Over the last two weeks I’ve spent a few days fishing for trout in Western Pennsylvania. Since state regulations keep many of the area’s best trout streams closed until the opener in mid-April, that means I’ve been limited to fishing a few wild brook trout waters and Delayed Harvest Artificial Lures Only (DHALO) special regulation areas.
Whenever DHALO areas come up in conversation, it often leads to discussion of the actual meaning of the regulations, which are vague enough to warrant speculation. Spend a few minutes searching online and you’ll find numerous discussions of the issue, often revolving around the question of whether or not things like trout worms can be used in these areas.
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The original DHALO regulations left no question as to whether or not soft plastic worms could be used:
Fishing may be done with artificial lures only construct-ed of metal, plastic, rubber, or wood or with flies or stream-ers constructed of natural or synthetic materials. All such lures may be used with spinning or fly fishing gear. Use of gear not described in this section is prohibited. Specifically prohibited are the use of molded facsimiles or replicas of insects, earthworms, fish eggs, fish, or any invertebrate or vertebrate either singly or in combination with the other materials.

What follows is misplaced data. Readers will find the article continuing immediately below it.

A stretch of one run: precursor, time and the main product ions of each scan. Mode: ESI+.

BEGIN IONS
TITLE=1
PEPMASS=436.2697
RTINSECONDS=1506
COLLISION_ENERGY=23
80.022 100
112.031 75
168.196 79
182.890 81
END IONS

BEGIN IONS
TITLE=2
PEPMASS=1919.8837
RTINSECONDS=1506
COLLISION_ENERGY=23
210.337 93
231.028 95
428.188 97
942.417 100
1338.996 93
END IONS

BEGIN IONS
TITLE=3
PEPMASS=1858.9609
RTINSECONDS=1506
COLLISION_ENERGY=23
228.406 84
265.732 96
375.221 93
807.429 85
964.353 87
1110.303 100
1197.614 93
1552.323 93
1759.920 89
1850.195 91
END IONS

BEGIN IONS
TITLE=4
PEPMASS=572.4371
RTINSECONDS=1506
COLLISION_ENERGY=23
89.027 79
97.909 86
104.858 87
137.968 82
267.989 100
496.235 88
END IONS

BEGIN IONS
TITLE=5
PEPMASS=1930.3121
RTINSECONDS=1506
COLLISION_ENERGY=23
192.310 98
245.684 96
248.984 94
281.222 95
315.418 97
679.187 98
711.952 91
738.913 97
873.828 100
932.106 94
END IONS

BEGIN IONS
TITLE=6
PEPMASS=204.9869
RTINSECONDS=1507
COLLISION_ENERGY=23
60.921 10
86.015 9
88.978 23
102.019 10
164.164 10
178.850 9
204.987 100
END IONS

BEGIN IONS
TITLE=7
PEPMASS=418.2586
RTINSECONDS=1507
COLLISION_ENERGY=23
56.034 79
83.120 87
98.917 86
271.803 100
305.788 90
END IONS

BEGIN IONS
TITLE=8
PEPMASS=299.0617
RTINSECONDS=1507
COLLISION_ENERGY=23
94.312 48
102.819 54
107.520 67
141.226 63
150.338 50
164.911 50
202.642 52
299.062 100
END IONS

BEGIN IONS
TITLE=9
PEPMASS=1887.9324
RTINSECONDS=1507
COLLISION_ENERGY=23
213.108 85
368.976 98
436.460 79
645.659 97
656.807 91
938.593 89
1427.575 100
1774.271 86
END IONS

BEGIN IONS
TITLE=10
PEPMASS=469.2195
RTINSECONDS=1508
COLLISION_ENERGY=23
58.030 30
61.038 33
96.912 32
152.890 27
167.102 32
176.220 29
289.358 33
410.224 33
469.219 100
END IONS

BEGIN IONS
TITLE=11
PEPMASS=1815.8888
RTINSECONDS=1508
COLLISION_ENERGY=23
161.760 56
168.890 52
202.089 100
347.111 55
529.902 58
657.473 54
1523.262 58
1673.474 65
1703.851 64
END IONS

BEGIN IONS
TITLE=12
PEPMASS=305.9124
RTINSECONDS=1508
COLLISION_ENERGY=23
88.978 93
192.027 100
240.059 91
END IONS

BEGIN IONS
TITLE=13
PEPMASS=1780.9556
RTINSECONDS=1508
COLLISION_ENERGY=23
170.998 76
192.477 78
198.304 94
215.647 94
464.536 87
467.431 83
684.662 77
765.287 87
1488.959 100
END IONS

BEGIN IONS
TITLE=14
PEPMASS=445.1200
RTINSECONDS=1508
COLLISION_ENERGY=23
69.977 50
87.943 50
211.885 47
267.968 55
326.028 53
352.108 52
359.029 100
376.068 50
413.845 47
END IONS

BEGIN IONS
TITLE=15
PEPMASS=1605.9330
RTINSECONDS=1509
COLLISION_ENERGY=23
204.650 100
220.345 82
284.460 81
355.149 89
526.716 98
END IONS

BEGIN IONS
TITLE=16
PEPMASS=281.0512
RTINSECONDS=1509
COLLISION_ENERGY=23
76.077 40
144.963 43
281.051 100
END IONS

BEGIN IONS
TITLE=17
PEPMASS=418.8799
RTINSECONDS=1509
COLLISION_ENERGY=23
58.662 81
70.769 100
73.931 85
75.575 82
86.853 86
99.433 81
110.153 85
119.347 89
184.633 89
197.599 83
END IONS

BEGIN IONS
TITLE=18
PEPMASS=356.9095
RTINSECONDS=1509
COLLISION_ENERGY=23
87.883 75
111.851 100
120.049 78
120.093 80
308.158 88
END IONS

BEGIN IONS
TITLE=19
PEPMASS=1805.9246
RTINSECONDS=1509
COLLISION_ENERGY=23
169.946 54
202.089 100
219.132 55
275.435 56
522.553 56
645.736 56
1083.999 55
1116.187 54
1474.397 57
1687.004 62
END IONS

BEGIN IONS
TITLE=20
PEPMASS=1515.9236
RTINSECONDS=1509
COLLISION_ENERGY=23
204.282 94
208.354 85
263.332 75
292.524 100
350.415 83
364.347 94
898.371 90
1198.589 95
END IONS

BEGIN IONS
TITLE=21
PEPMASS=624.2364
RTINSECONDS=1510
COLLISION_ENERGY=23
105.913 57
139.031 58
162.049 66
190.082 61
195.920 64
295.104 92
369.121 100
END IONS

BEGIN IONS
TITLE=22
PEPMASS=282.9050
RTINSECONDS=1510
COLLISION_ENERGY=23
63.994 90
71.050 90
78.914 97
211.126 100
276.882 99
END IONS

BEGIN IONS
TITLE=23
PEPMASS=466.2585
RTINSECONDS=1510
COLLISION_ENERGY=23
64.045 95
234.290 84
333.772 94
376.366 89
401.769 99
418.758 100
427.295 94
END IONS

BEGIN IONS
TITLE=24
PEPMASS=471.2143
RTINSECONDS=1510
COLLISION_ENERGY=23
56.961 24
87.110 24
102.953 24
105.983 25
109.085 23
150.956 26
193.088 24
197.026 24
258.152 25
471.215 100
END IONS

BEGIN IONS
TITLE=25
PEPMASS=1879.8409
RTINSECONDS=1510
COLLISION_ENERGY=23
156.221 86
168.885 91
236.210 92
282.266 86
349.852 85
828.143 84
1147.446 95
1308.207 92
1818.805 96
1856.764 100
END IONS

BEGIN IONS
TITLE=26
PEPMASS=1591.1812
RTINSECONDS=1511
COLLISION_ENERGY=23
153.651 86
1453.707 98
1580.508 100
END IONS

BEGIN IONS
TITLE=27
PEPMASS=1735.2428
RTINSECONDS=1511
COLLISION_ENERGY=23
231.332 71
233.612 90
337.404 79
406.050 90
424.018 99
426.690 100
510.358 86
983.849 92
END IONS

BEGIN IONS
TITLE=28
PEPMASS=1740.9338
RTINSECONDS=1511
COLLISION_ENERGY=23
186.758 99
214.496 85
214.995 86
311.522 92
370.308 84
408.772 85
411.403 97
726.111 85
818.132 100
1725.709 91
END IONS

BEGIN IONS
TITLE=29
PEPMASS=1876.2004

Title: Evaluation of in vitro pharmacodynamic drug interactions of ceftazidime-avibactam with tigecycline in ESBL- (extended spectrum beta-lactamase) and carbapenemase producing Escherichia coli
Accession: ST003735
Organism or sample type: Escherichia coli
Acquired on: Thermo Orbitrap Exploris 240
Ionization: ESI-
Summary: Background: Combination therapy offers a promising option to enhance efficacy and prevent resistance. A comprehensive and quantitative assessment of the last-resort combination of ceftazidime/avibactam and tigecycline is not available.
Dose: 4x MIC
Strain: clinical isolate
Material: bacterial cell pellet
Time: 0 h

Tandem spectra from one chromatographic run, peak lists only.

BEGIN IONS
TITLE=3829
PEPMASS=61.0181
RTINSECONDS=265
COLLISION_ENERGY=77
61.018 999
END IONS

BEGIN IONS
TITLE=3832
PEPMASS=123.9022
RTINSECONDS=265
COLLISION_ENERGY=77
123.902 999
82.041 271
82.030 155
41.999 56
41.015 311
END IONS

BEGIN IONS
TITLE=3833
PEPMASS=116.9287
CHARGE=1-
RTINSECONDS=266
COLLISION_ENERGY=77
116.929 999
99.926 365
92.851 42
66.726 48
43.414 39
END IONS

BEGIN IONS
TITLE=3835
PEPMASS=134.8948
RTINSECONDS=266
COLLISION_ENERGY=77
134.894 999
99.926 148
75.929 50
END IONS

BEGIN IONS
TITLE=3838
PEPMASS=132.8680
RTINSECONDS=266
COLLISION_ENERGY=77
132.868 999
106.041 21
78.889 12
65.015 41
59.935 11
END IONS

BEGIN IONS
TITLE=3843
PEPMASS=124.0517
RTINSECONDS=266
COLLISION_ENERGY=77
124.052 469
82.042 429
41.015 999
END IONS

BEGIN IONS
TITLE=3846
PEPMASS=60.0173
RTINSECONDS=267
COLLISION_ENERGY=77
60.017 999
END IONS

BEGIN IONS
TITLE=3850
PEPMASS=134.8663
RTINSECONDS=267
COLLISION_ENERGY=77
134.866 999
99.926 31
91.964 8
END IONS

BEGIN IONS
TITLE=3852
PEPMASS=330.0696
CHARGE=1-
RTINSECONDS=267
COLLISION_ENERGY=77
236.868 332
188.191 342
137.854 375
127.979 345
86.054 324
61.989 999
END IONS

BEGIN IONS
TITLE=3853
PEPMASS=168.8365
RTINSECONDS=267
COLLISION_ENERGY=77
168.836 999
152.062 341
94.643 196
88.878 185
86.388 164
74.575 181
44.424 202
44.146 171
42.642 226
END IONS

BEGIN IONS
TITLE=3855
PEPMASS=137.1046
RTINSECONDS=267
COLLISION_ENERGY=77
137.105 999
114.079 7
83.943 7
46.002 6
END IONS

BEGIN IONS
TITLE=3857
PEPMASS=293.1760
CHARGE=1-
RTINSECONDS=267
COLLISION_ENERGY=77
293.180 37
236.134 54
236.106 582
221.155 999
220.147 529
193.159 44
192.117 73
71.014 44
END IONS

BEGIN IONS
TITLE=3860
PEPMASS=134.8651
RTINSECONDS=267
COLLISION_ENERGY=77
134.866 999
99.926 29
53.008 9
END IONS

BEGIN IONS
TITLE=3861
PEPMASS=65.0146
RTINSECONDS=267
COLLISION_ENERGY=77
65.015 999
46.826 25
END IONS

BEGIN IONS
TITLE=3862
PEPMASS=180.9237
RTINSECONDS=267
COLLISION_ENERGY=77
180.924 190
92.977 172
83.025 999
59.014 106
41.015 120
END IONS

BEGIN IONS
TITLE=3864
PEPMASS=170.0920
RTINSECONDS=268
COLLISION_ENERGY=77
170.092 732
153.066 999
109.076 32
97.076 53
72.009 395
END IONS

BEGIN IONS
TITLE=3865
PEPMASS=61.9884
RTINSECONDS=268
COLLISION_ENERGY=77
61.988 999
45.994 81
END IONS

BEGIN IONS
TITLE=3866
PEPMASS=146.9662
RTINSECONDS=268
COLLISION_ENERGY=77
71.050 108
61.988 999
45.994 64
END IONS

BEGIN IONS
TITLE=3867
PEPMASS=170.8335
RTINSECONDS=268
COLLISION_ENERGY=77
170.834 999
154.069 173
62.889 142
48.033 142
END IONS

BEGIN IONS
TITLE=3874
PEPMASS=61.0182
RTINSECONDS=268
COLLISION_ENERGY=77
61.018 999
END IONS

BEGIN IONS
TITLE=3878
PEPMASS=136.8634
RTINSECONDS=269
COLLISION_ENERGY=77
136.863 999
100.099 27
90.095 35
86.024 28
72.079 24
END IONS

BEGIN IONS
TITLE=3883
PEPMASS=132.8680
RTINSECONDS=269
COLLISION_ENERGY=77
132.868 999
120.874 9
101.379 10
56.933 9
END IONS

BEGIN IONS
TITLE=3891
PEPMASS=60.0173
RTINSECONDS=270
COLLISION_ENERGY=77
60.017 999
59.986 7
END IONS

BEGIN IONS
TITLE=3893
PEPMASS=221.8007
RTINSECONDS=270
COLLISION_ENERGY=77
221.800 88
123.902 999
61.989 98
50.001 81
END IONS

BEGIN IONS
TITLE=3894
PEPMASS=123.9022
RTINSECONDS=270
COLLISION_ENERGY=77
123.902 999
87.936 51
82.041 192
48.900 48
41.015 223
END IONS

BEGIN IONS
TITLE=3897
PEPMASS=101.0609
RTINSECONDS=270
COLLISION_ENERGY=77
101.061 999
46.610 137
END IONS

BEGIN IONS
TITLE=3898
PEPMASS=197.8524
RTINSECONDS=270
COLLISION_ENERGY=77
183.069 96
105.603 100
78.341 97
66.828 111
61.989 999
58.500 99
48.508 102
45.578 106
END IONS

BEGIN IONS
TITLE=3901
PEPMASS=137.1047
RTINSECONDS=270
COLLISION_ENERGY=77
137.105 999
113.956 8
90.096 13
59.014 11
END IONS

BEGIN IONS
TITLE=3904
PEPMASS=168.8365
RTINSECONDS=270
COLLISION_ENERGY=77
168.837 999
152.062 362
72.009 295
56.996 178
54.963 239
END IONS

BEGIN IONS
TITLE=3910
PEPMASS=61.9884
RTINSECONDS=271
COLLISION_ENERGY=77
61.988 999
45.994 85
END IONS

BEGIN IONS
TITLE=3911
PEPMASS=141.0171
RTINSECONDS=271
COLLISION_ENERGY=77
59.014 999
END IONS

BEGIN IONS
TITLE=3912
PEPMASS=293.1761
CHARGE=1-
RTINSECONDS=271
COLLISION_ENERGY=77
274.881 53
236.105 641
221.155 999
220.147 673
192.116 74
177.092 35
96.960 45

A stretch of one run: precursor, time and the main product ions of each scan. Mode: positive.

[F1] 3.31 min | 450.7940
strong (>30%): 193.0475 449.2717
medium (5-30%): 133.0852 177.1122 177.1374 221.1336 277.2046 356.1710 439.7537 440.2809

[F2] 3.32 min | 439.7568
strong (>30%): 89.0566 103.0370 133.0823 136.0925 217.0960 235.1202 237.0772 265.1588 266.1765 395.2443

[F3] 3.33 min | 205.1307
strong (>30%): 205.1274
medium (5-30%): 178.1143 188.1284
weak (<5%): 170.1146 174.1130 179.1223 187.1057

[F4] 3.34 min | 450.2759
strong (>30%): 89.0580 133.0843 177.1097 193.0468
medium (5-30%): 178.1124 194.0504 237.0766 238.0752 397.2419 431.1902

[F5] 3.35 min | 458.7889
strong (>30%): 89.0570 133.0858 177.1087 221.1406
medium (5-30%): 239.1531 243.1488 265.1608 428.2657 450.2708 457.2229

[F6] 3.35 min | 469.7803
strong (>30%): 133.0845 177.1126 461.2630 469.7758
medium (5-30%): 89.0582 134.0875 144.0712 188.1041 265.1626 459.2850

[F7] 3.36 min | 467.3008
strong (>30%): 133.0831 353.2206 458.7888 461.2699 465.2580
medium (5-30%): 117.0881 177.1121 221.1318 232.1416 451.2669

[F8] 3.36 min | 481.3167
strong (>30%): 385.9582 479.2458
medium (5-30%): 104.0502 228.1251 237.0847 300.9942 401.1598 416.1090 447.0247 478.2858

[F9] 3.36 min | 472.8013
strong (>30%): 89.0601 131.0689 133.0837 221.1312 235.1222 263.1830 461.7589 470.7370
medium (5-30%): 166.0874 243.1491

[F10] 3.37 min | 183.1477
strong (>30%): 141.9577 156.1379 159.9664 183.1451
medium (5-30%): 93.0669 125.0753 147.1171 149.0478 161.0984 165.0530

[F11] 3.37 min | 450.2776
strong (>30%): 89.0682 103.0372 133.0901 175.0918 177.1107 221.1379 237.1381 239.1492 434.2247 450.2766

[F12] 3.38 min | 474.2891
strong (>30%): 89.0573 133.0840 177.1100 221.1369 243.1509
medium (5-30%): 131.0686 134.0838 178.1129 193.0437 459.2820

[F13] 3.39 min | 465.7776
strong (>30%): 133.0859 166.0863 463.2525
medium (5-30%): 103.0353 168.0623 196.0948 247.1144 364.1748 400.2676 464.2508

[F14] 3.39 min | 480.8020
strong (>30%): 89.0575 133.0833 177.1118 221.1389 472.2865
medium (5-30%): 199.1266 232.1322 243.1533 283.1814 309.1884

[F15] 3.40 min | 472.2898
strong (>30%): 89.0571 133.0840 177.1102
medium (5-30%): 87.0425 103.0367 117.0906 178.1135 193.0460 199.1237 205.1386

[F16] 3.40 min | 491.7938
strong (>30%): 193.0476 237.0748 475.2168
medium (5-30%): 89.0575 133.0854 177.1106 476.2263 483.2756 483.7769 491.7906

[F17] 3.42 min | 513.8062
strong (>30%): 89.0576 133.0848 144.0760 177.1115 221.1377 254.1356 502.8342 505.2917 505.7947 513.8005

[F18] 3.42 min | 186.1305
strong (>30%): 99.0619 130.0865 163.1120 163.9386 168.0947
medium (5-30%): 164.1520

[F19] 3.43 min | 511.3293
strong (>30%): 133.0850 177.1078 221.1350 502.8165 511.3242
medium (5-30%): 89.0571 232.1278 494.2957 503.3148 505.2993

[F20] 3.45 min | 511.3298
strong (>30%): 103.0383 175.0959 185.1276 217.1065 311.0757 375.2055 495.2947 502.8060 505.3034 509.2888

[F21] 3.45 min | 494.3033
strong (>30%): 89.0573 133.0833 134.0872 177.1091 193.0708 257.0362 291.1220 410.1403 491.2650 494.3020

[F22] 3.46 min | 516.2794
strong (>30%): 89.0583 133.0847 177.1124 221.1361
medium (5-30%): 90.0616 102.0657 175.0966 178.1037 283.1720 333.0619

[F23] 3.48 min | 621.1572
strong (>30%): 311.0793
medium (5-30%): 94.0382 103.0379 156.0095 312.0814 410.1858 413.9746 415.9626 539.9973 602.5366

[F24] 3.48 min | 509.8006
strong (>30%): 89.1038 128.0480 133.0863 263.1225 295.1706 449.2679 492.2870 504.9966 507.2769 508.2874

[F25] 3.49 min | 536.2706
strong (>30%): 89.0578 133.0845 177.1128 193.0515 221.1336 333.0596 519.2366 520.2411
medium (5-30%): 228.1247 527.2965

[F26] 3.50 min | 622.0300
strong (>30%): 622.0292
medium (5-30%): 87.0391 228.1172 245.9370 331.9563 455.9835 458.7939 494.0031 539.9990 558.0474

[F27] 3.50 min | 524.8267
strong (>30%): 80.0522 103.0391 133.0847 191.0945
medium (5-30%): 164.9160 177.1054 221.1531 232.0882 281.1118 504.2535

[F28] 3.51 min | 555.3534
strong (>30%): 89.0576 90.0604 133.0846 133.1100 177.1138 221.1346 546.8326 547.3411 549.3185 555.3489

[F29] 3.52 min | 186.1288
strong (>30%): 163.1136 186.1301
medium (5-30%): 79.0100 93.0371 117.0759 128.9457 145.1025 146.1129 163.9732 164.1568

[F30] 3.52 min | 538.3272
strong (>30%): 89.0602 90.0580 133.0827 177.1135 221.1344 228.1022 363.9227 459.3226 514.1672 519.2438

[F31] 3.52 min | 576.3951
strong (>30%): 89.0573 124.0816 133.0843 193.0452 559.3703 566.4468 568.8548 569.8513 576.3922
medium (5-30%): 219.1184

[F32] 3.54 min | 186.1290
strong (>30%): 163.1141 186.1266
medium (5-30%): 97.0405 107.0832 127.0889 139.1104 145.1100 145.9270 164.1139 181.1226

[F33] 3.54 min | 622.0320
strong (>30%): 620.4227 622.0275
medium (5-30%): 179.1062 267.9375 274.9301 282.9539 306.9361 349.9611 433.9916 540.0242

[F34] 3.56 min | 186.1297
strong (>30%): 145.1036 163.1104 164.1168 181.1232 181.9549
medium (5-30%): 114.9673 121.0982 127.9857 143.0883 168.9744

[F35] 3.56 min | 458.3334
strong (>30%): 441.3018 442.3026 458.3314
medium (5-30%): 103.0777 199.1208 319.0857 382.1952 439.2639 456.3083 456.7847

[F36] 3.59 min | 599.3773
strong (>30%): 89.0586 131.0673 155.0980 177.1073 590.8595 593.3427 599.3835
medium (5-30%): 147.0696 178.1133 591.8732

The use or possession of any natural bait, baitfish or fish-bait and the use of any other fishing device other than artificial lures, flies or streamers is prohibited.
Open to fishing year-round (no closed season).
Fishing hours – One hour before sunrise to one hour after sunset.
Minimum size – Nine (9) inches, caught on, or in possession on, the waters under these regulations from one hour before sunrise on June 15 to one hour after sunset on Labor Day.
Daily creel limit – Three combined species from one hour before sunrise on June 15 to one hour after sunset on Labor Day, caught on or in possession on the waters under regulation. From the day after Labor Day until one hour before sunrise on June 15, the daily creel limit is zero.
Taking of baitfish or fishbait is prohibited.
A current trout/salmon permit is required.
It was clearly spelled out that “molded facsimiles or replicas of insects, earthworms, fish eggs, fish, or any invertebrate or vertebrate either singly or in combination with the other materials” were prohibited. That included everything from Berkley trout worms to Northland Mimic Minnows.
But things changed a few years ago when the rules were revised. The current version of the regulations reads:
Open to fishing year-round (no closed season).
Minimum size – 9 inches, caught on, or in possession on, the waters under these regulations from one hour before sunrise on June 15 to one hour after sunset on Labor Day.
The daily creel limit is three combined species from one hour before sunrise on June 15 to one hour after sunset on Labor Day, caught on or in possession on the waters under these regulations. From the day after Labor Day until one hour before sunrise on June 15, the daily creel limit is zero.
Fishing may be done with artificial lures only constructed of metal, plastic, rubber or wood, or with flies and streamers constructed of natural or synthetic materials. All such lures may be used with spinning or fly fishing gear.
The use or possession of any natural bait, baitfish, fishbait, bait paste and similar substances, fish eggs (natural or molded) or any other edible substance is prohibited.
Taking baitfish or fishbait is prohibited.
A current trout/salmon permit (or Combination Trout/Salmon/Lake Erie permit) is required.